Whether it was on a course near her home in Arizona or through the streets of Boston, Jacky Hunt-Broersma spent 104 consecutive days making sure she ran 26.2 miles before the sun went down. The 46-year-old set the goal of running 104 marathons in 104 days to not only break an unofficial women's world record, but also show the power of perseverance. After Hunt-Broersma was diagnosed with a rare cancer, her left leg below the knee was amputated, and she runs with a carbon-fiber prosthesis. Hunt-Broersma started her quest on Jan. 17, running on a loop course. Some days she would run on her treadmill, and for her 92nd run, Hunt-Broersma competed in the Boston Marathon. Her 104th — and final — marathon was on Saturday; she actually hit the unofficial record for daily consecutive marathons two days earlier, but really wanted to secure the honor. (Guinness World Records told The Associated Press that it could take up to four months to review and ratify the record.) She shared her progress on social media, and raised $27,000 to help other amputee blade runners purchase expensive prostheses.

The Associated Press

4. Couple on their way to Las Vegas to get married end up tying the knot over Arizona

They met the officiant an hour earlier, their guests were strangers, and the ceremony could have been derailed by a "fasten seatbelts" announcement, but Jeremy Salda and Pam Patterson wouldn't have changed a thing about their wedding on board a Southwest Airlines flight to Las Vegas. The plan was for Salda and Patterson to fly from Oklahoma to Vegas on April 24 to get married, but after landing at Dallas-Fort Worth International Airport, dressed in their wedding attire because they were on a tight schedule once they made it to Vegas, their connection was delayed and then canceled. They met an ordained minister also going to Vegas, and a plan was hatched: the trio would book a Southwest flight out of Dallas Love Field Airport, and if Patterson and Salda didn't make it in time to their pre-planned ceremony, the minister would marry them. Once the Southwest crew heard what was happening, plans went into motion to hold the wedding on the plane. As soon as it reached cruising altitude, the ceremony started, somewhere over Arizona, with Patterson telling Salda she'd be "his co-pilot for life."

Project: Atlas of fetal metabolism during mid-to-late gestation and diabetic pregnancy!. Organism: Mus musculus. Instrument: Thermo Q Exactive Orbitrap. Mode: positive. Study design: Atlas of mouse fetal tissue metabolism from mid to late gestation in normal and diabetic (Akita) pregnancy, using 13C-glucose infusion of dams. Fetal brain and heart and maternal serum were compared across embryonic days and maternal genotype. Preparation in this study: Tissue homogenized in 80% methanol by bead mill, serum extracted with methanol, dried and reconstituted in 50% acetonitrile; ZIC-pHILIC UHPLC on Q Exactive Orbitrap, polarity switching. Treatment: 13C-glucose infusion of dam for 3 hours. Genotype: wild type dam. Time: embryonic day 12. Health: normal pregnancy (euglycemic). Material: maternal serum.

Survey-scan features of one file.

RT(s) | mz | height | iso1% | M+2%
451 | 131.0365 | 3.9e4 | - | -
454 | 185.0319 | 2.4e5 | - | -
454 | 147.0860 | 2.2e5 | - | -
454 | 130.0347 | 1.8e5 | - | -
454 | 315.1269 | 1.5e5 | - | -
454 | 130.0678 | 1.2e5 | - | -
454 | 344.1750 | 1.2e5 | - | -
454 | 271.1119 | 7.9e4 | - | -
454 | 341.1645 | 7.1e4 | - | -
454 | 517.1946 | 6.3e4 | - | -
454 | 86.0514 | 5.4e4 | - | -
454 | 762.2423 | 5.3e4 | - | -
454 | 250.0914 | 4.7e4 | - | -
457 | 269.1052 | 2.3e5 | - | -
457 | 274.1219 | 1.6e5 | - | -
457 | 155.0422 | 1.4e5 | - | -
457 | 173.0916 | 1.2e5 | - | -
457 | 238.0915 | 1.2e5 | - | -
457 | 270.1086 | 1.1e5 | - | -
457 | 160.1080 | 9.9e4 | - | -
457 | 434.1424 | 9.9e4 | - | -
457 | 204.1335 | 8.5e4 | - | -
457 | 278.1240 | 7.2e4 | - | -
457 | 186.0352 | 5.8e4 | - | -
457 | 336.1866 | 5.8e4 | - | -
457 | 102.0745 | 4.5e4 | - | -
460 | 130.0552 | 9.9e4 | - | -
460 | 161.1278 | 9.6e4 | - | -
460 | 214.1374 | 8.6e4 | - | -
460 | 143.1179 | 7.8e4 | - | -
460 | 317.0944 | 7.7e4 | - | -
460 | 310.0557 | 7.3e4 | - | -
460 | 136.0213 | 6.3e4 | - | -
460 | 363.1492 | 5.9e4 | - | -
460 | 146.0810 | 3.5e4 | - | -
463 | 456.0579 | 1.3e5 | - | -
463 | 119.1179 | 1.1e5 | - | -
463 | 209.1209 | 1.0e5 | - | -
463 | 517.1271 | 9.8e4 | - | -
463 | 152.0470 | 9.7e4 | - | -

5. This Florida high schooler has been accepted into 72 colleges

When it came time to start applying to colleges, Ja'Leaha Thornton decided to turn the stressful process into a game — one that she ultimately won. Thornton, 18, is a senior at Glades Central Community High School in Belle Glade, Florida. She told Good Morning America that filling out applications and writing essays for colleges and universities can be "overwhelming," so instead of "stressing myself out, I decided to make it a competition ... and see how many I can actually get into. I wanted to broaden my horizons and explore some different schools outside of my state." She used the Common App and Common Black College Application to apply to several schools, and said with fee waivers, it only cost about $20 to submit applications to 90 schools. She was accepted into 72 institutions, including her dream school, Howard University. As thrilled as she was to get in, Thornton has decided to attend Xavier University of Louisiana. It's "exciting" to have so many options, Thornton told GMA, and she's looking forward to studying pre-med psychology, with the goal of becoming a forensic psychologist.

Good Morning America